Watches – The Sta­tus Sym­bol On Your Wrist

Vishesh Sahni lo es the idea of an old boys’ club of watch geeks, ash­ing their wrists to show o their lat­est ac­qui­si­tion

Business Traveller (India) - - OPINION - VISHESH SAHNI WATCH GEEK, MAR­KET­ING PRO­FES­SIONAL AND BLOG­GER

Ire­ally want to start with an anal­ogy that ex­plains the whole ‘di­a­monds are to women what watches are to men’ sce­nario. But I couldn’t nd one so I am just goiw wvng to state it ex­plic­itly — “watches are to men, what di­a­monds are to women”. I am con­vinced that women buy di­a­monds to cel­e­brate suc­cess, while men buy a time­piece to show­case their po­si­tion in the so­cial strata. You may think that a fancy house would do the trick, but no… un­til a heavy watch lies upon the wrist of a man, his sta­tus hasn’t been achieved.

A case in point is Vi­jay Mallya, who boasts a mas­sive col­lec­tion of di­a­mond stud­ded Rolex and Aude­mars Piguet pieces. ( at’s prob­a­bly where all his money went, spent in buy­ing mul­ti­ple watches mas­querad­ing as bracelets). en there’s this whole crop of “new hob­by­ists”, who have re­alised that a watch col­lec­tion can go be­yond a Rolex and have thus started ex­per­i­ment­ing with other brands.

I met a cou­ple of twenty-some­things, just a few days ago, whilst they were hav­ing a heated dis­cus­sion about why their Richard Milles were so light­weight. Strangely enough, not one of them was aware that Richard Mille uses a spe­cial NTPT car­bon to make their cases so un­be­liev­ably light. It is no se­cret that Richard Mille watches are like the rac­ing cars of the watch world for their op­ti­mal use of tech­nol­ogy and in­no­va­tion, which come at an in­sanely high price tag. But show o they did!

Such watches are like the morse code of suc­cess — they are silent ver­sions of a soc­cer

eld chest bump, if you will. I see this as a crazy cult of adult males, who can con­nect with each other even if they don’t speak the same lan­guage. Hell, they’d even talk to an alien if he was wear­ing a Patek Phillipe Nau­tilus 5711.

Just as peo­ple ap­pre­ci­ate whisky, wine and cars, watches make the cut in terms of their cra sman­ship. Rar­ity and time spent mak­ing them are other fac­tors. One of my favourites, the Rolex Deepsea comes with a he­lium es­cape valve and can func­tion un­der­wa­ter even at a depth of 3.9km. Just be­cause I know what the watch is ca­pa­ble of, does not mean I will ac­tu­ally take it deep sea div­ing. But the idea of wear­ing some­thing on my wrist, so ad­vanced and so ca­pa­ble, makes me drool even more.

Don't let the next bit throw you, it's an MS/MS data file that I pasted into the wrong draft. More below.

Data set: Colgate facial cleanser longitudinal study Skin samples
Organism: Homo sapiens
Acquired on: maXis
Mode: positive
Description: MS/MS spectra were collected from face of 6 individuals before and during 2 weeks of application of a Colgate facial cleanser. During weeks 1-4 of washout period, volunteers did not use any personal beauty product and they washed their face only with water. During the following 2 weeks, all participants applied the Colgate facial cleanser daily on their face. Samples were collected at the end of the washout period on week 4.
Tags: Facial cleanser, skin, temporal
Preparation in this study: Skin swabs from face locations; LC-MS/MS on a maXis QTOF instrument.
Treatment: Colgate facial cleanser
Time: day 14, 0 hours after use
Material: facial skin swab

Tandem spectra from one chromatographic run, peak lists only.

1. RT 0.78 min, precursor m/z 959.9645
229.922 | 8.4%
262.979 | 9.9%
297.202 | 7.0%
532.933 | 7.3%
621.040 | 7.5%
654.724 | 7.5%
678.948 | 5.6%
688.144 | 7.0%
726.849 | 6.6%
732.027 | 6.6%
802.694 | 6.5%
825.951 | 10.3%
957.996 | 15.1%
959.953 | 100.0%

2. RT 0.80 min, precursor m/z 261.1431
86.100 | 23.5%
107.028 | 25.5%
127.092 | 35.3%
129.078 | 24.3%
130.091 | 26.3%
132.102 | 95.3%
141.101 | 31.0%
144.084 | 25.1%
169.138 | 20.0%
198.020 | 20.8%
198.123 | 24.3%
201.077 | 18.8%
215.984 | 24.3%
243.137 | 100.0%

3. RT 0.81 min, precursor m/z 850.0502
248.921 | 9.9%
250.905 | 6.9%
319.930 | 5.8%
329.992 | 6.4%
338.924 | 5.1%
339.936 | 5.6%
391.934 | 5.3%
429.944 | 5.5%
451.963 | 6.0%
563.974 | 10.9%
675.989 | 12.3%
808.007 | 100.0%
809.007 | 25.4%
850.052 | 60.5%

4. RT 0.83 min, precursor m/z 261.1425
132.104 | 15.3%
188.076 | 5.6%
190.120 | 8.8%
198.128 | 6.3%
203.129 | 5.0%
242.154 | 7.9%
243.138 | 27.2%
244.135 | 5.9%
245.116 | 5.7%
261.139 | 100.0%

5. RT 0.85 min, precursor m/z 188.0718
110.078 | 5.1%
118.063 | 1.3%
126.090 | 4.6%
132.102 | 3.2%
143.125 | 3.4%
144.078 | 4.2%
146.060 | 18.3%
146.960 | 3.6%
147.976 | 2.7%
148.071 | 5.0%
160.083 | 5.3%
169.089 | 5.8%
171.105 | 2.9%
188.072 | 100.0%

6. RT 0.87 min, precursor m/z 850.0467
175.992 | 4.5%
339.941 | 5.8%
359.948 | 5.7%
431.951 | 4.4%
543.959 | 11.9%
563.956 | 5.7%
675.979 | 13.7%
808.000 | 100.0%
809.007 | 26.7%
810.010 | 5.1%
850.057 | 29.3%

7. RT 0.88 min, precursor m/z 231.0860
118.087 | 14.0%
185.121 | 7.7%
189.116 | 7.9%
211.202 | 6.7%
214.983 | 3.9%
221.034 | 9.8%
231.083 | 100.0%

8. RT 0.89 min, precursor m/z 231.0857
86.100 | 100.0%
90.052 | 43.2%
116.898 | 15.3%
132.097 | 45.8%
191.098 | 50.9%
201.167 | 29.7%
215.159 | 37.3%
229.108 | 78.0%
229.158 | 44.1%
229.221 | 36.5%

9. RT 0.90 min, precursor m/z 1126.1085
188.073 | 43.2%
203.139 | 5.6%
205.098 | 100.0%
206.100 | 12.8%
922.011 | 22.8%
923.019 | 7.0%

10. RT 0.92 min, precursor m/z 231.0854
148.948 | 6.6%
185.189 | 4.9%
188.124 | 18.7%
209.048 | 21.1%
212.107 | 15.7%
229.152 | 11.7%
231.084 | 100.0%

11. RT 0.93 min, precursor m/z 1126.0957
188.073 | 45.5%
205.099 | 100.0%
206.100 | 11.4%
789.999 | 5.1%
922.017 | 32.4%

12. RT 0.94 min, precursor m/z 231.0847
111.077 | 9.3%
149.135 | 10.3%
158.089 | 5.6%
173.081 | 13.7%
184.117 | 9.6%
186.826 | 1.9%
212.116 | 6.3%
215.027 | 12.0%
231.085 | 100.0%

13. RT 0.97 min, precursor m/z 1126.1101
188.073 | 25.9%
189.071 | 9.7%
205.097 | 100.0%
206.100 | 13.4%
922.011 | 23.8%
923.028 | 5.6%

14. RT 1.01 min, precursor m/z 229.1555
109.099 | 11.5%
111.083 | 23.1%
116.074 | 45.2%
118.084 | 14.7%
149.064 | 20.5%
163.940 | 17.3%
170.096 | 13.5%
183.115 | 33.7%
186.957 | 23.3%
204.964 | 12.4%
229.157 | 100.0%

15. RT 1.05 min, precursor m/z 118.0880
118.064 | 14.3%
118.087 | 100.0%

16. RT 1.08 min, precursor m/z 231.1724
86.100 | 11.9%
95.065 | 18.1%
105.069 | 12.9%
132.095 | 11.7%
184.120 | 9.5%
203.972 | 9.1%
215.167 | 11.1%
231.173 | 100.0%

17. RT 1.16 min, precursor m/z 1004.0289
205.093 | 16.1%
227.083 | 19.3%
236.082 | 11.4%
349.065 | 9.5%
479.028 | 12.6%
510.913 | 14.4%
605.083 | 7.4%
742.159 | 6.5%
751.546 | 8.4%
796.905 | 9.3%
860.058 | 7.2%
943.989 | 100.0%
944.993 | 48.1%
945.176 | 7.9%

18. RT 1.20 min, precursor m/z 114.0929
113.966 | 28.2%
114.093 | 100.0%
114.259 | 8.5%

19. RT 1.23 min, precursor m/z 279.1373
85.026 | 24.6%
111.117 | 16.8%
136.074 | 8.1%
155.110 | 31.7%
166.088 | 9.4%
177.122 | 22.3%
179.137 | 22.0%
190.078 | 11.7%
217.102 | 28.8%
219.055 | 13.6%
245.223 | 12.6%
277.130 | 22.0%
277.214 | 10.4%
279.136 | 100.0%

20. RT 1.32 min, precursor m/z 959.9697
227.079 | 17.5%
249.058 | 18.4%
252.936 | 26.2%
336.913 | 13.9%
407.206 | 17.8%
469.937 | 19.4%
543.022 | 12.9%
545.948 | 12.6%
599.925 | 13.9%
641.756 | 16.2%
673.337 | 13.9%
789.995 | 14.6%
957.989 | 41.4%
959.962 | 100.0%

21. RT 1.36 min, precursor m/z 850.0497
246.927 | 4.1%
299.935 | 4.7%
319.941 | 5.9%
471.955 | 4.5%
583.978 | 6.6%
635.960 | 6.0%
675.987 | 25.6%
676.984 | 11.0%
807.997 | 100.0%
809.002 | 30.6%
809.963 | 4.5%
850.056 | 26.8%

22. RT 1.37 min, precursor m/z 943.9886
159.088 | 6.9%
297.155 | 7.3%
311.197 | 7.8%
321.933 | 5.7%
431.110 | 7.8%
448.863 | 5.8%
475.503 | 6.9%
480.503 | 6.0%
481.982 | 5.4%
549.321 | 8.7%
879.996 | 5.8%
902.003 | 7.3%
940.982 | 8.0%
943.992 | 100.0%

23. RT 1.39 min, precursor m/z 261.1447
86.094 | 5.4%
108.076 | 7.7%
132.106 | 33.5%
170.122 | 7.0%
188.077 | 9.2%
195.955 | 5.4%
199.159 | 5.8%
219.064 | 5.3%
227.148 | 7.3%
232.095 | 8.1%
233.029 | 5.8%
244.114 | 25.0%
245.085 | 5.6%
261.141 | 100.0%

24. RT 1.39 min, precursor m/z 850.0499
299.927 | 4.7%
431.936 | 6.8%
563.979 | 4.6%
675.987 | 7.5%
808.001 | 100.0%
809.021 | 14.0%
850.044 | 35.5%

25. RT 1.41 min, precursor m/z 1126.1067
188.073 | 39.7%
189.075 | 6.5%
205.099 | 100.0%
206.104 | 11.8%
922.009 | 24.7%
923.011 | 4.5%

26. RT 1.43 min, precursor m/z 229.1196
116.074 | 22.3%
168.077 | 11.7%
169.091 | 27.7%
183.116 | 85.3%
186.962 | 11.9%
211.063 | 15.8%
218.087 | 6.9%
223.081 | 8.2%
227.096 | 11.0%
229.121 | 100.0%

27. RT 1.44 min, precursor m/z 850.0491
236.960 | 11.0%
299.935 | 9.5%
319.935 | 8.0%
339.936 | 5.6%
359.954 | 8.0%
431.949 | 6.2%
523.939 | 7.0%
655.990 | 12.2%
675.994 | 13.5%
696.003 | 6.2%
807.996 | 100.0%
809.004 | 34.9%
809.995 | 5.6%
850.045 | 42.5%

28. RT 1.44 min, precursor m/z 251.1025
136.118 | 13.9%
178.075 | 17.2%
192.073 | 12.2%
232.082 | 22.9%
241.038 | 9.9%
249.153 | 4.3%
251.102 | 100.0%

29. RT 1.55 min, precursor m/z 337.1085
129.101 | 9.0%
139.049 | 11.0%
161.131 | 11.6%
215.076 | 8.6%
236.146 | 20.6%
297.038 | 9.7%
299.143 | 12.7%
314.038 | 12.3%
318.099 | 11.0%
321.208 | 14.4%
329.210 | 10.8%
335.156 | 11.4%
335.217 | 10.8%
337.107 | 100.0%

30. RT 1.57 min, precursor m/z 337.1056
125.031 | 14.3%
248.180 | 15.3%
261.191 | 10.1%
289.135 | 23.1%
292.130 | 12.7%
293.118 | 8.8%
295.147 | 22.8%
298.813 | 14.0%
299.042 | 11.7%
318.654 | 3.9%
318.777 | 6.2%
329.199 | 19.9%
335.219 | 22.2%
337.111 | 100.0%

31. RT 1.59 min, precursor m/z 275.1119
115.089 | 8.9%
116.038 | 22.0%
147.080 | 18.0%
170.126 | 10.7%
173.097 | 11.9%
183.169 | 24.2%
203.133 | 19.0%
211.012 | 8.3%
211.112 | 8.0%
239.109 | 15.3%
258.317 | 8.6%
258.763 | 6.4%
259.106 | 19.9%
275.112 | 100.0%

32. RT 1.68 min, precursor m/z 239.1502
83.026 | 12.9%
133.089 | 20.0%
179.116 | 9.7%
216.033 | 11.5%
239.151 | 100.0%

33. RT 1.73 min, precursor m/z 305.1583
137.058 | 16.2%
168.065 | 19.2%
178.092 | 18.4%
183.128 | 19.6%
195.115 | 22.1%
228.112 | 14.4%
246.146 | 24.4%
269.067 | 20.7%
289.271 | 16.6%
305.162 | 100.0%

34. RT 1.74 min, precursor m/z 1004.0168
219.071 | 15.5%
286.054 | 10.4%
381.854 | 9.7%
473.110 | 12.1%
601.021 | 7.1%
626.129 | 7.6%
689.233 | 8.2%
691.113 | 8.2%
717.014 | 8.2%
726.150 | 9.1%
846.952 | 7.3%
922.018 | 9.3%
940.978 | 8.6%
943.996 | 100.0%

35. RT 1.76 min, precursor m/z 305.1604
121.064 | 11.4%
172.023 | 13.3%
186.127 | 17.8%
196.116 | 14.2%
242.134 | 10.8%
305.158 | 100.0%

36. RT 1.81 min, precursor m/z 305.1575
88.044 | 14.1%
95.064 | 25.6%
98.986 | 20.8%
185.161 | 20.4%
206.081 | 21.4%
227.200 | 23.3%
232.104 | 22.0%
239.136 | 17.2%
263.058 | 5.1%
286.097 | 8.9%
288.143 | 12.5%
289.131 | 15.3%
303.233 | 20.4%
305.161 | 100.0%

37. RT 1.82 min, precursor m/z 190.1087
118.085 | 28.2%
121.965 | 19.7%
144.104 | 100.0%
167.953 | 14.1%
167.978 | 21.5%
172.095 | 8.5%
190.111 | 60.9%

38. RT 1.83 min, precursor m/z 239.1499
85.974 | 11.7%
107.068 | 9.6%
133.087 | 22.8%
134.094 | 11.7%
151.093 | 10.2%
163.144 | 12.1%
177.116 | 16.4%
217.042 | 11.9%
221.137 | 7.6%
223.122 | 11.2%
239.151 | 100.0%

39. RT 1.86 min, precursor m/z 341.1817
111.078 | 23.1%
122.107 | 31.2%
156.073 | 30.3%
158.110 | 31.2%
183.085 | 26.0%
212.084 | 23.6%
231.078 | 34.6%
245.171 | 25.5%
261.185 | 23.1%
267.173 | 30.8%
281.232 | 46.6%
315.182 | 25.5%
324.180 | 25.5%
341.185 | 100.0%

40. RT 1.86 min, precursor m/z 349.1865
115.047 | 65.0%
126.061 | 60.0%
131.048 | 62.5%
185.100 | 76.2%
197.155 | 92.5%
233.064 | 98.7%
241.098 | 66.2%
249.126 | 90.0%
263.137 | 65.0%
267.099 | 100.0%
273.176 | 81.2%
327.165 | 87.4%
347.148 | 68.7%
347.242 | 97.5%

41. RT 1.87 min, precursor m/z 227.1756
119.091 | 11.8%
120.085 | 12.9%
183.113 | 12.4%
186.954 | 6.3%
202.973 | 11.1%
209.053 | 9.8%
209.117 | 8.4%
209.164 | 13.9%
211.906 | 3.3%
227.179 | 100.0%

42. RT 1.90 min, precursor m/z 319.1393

Don’t you o en won­der why there’s a wait­ing list of a cou­ple of years for a Patek Philippe Nau­tilus, and why this watch de­mands a pre­mium in the grey mar­ket. Is it a gen­uinely com­pli­cated watch to con­struct?

e brand says yes, and I have to agree with them. It takes around 55 di er­ent hand

nish­ing op­er­a­tions to com­plete the Nau­tilus case and bracelet. e pol­ish­ing process alone in­cludes ma­chine sand­blast­ing, lap­ping, felt pol­ish­ing, satin brush­ing, and bu ng. So the prod­uct is truly hand­cra ed with time and pa­tience.

For nos­tal­gia’s sake, I will also high­light the ex­am­ple of Abraham-Lous Breguet, who in 1795, in­vented a move­ment, which, by con­stant ro­ta­tion, can­cels out the e ects of earth’s grav­ity. is in­ven­tion earned him the right to patent it and call it the “tour­bil­lon”. ough the func­tion does not have much of a prac­ti­cal use, it is still one of the most beau­ti­ful and ex­pen­sive com­pli­ca­tions in the watch­mak­ing world. To­day, with the ad­vent of tech­nol­ogy, a watch is no longer in­dis­pens­able. It may not even be a pri­or­ity for some. Plus, there are the naysay­ers who will ar­gue that this ob­ses­sion with watches is over-the-top. While they are en­ti­tled to their opin­ion, few will un­der­stand the ac­tual emo­tion con­nected with buy­ing a watch or gi ing one. ere is a jour­ney that ev­ery col­lec­tor has to go through. Ev­ery col­lec­tor has to un­der­take their own unique jour­ney to nd their “watch emo­tion”. I have gone through my own unique jour­ney, where I pa­tiently waited and worked hard to­wards pos­sess­ing a Rolex, only to sell it a few days later. I just didn’t nd the con­nec­tion nor the emo­tion. It wasn’t yet my time to own it. At the time, I didn’t yet un­der­stand and ap­pre­ci­ate its value and cra sman­ship. I do now. One, two, three watches later, I nally set­tled on my morse code. is is the only jew­ellery I will ever wear and it is way bet­ter than di­a­monds.

For me — like for many other men — watches will al­ways re­main a sta­tus sym­bol. In my world, my col­lec­tion is my pride and joy. I am al­ways on the look­out for the next piece to add to my col­lec­tion. It gives me a sense of pride to add a new ob­ject of de­sire to my trea­sure. e process may take months or years, but there’s an un­de­ni­able sense of sat­is­fac­tion, once you own a piece of your choos­ing. And this emo­tion is only for me to en­joy, not to be shared with any­one else.

I’d like to end by go­ing back to my state­ment about own­ing a fancy house as a sta­tus sym­bol. You can’t wear a house on your wrist, now, can you?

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